Chippewa Square in Savannah, Georgia was designed in 1815 and named to commemorate the Battle of Chippewa in the War of 1812. In the center stands a bronze statue of the colony’s founder, General James Edward Oglethorpe, who faces south protecting Savannah from the Spanish in Florida. The Eastman-Stoddard House is a 12,000 sq ft Greek Revival Mansion which overlooks Chippewa Square. Although construction of this Greek revival mansion was started in 1844 for Moses Eastman, a local silversmith, it was not completed until 1847 for John Stoddard.
Chippewa Square is also known as Forrest Gump Square, where the bus stop scenes from the Oscar winning motion picture were filmed on the north end of the square.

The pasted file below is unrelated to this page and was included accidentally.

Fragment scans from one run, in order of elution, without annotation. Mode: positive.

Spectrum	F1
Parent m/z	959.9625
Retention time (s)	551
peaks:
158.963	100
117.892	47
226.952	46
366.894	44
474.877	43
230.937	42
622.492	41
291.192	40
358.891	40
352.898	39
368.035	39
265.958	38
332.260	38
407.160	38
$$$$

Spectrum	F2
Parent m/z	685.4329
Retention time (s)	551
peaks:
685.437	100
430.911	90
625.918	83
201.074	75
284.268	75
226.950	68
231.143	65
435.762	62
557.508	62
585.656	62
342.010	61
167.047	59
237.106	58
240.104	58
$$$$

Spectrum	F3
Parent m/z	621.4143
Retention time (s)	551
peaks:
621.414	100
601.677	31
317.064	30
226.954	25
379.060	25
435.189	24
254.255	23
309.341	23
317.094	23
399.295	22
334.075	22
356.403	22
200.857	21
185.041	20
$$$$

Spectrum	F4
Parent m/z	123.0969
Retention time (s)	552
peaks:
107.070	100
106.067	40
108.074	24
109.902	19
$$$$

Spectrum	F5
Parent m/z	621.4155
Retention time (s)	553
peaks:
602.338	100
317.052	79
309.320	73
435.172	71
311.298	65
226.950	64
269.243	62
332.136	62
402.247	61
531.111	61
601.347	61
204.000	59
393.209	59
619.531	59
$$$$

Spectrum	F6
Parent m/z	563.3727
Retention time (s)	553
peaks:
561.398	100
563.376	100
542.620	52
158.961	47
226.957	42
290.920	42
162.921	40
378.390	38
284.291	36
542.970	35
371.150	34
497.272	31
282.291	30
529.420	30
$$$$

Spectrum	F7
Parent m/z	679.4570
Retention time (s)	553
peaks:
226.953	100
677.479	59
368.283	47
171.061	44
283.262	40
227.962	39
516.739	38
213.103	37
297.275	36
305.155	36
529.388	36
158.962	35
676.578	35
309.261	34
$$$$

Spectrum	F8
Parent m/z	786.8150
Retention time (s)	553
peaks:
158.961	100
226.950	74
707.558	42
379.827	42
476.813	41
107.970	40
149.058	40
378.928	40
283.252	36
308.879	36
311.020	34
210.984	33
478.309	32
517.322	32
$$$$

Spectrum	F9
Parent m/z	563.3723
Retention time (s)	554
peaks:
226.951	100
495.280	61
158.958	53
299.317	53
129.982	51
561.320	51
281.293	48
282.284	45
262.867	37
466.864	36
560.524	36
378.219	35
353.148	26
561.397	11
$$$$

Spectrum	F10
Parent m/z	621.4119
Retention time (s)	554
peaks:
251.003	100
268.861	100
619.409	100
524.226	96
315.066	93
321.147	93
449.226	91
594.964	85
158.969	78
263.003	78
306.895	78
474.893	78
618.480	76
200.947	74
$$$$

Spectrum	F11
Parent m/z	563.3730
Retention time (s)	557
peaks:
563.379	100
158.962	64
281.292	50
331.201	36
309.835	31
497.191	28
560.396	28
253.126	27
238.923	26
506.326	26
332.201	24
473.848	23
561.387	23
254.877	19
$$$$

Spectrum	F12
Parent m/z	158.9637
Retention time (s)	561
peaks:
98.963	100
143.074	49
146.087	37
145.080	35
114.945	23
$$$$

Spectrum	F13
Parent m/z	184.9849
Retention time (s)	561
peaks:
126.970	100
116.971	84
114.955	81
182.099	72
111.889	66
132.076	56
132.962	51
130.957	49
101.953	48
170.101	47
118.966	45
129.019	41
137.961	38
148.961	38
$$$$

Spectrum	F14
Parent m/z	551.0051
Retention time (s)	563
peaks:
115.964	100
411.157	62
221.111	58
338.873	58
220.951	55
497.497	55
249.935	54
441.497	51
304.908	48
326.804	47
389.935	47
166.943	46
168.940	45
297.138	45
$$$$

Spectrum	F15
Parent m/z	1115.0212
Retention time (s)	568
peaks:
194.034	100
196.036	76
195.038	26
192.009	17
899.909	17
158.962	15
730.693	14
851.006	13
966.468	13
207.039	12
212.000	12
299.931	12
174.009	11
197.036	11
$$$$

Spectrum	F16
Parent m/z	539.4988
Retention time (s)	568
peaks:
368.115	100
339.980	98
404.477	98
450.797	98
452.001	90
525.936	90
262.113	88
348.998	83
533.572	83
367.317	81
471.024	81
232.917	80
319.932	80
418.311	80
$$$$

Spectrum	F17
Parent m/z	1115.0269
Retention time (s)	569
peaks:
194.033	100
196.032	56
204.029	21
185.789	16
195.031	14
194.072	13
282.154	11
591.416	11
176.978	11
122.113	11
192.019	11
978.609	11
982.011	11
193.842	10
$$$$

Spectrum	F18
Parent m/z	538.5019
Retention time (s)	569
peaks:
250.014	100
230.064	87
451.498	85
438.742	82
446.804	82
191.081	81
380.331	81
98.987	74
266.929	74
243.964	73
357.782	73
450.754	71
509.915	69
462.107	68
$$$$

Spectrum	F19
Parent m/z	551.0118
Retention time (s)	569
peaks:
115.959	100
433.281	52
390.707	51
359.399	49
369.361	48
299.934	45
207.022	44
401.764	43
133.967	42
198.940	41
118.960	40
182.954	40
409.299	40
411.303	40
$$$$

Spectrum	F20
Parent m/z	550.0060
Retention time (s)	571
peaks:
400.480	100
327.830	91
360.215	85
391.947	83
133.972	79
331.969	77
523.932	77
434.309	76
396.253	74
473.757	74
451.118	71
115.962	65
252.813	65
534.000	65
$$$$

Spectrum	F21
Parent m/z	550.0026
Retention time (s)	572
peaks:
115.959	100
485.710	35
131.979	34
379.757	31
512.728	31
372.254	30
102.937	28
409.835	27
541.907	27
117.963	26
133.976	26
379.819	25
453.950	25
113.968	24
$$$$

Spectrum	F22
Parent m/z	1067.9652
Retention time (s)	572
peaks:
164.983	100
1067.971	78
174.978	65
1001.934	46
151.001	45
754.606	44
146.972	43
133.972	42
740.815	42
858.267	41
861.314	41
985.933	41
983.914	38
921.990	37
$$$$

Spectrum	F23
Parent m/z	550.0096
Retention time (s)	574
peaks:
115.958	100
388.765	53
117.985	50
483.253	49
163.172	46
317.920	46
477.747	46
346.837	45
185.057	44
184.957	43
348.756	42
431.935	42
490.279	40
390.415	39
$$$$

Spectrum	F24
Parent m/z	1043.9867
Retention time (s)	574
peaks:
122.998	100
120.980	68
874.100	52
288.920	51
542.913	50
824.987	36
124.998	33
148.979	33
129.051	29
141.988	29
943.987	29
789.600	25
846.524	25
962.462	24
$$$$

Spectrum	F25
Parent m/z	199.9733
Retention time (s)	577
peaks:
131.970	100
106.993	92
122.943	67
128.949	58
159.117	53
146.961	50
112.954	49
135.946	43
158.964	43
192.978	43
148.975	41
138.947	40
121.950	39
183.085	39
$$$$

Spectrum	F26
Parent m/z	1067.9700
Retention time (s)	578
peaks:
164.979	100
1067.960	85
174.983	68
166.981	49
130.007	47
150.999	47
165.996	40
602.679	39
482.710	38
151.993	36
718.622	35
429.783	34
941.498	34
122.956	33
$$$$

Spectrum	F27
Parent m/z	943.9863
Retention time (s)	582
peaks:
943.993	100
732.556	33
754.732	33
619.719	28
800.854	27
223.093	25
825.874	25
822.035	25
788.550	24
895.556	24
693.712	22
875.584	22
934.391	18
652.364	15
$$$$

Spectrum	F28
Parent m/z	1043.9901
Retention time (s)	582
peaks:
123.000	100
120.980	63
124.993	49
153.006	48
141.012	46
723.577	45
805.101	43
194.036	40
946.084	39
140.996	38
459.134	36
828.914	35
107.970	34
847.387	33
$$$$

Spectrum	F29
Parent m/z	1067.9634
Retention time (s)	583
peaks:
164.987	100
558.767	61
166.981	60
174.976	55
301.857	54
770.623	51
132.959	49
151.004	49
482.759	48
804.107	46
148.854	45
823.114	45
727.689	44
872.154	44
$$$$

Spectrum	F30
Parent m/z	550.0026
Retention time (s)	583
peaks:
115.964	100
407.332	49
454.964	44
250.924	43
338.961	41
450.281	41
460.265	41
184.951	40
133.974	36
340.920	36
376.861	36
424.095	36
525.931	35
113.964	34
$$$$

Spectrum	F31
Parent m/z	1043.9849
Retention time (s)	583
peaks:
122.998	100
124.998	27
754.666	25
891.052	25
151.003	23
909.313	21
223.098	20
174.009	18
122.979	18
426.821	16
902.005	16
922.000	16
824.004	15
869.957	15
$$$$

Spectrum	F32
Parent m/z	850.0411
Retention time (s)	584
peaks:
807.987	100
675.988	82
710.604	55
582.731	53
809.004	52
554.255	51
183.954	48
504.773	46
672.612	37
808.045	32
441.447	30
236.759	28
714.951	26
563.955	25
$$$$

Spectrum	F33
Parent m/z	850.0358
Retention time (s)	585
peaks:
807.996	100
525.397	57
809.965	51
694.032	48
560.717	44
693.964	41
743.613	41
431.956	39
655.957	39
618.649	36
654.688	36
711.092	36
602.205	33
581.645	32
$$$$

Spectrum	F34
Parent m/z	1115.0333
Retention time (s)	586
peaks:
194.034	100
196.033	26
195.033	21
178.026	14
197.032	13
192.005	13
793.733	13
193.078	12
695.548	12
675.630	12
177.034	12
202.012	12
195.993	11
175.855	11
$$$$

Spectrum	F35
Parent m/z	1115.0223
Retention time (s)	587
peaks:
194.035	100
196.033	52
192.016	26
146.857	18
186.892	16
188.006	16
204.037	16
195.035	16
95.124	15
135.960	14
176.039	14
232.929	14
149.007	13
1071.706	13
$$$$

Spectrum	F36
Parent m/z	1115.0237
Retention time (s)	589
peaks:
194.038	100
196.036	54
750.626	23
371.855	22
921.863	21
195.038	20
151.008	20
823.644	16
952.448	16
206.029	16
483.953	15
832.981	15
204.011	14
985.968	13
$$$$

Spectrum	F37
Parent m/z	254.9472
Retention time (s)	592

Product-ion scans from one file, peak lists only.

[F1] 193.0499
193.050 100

The original four squares (Johnson, Wright, Ellis, Telfair) of Savannah date to 1733 and were a distinctive part of James Oglethorpe’s plan for the city. Eventually squares were located in the center of each of the city’s 24 neighborhoods or “wards.” Savannah’s remaining 22 squares are located across a one-square-mile area of downtown. Each square is typically 200 feet north to south and 100 to 300 feet east to west.
Wright Square was designed in 1733 and named for Sir James Wright, Georgia’s third and last colonial governor. The monument in the square honors William Washington Gordon, an early mayor of Savannah who established the Central of Georgia Railroad. The large boulder marks the grave of Tomochichi, the Yamacraw Indian Chief who welcomed General Oglethorpe and the first colonists.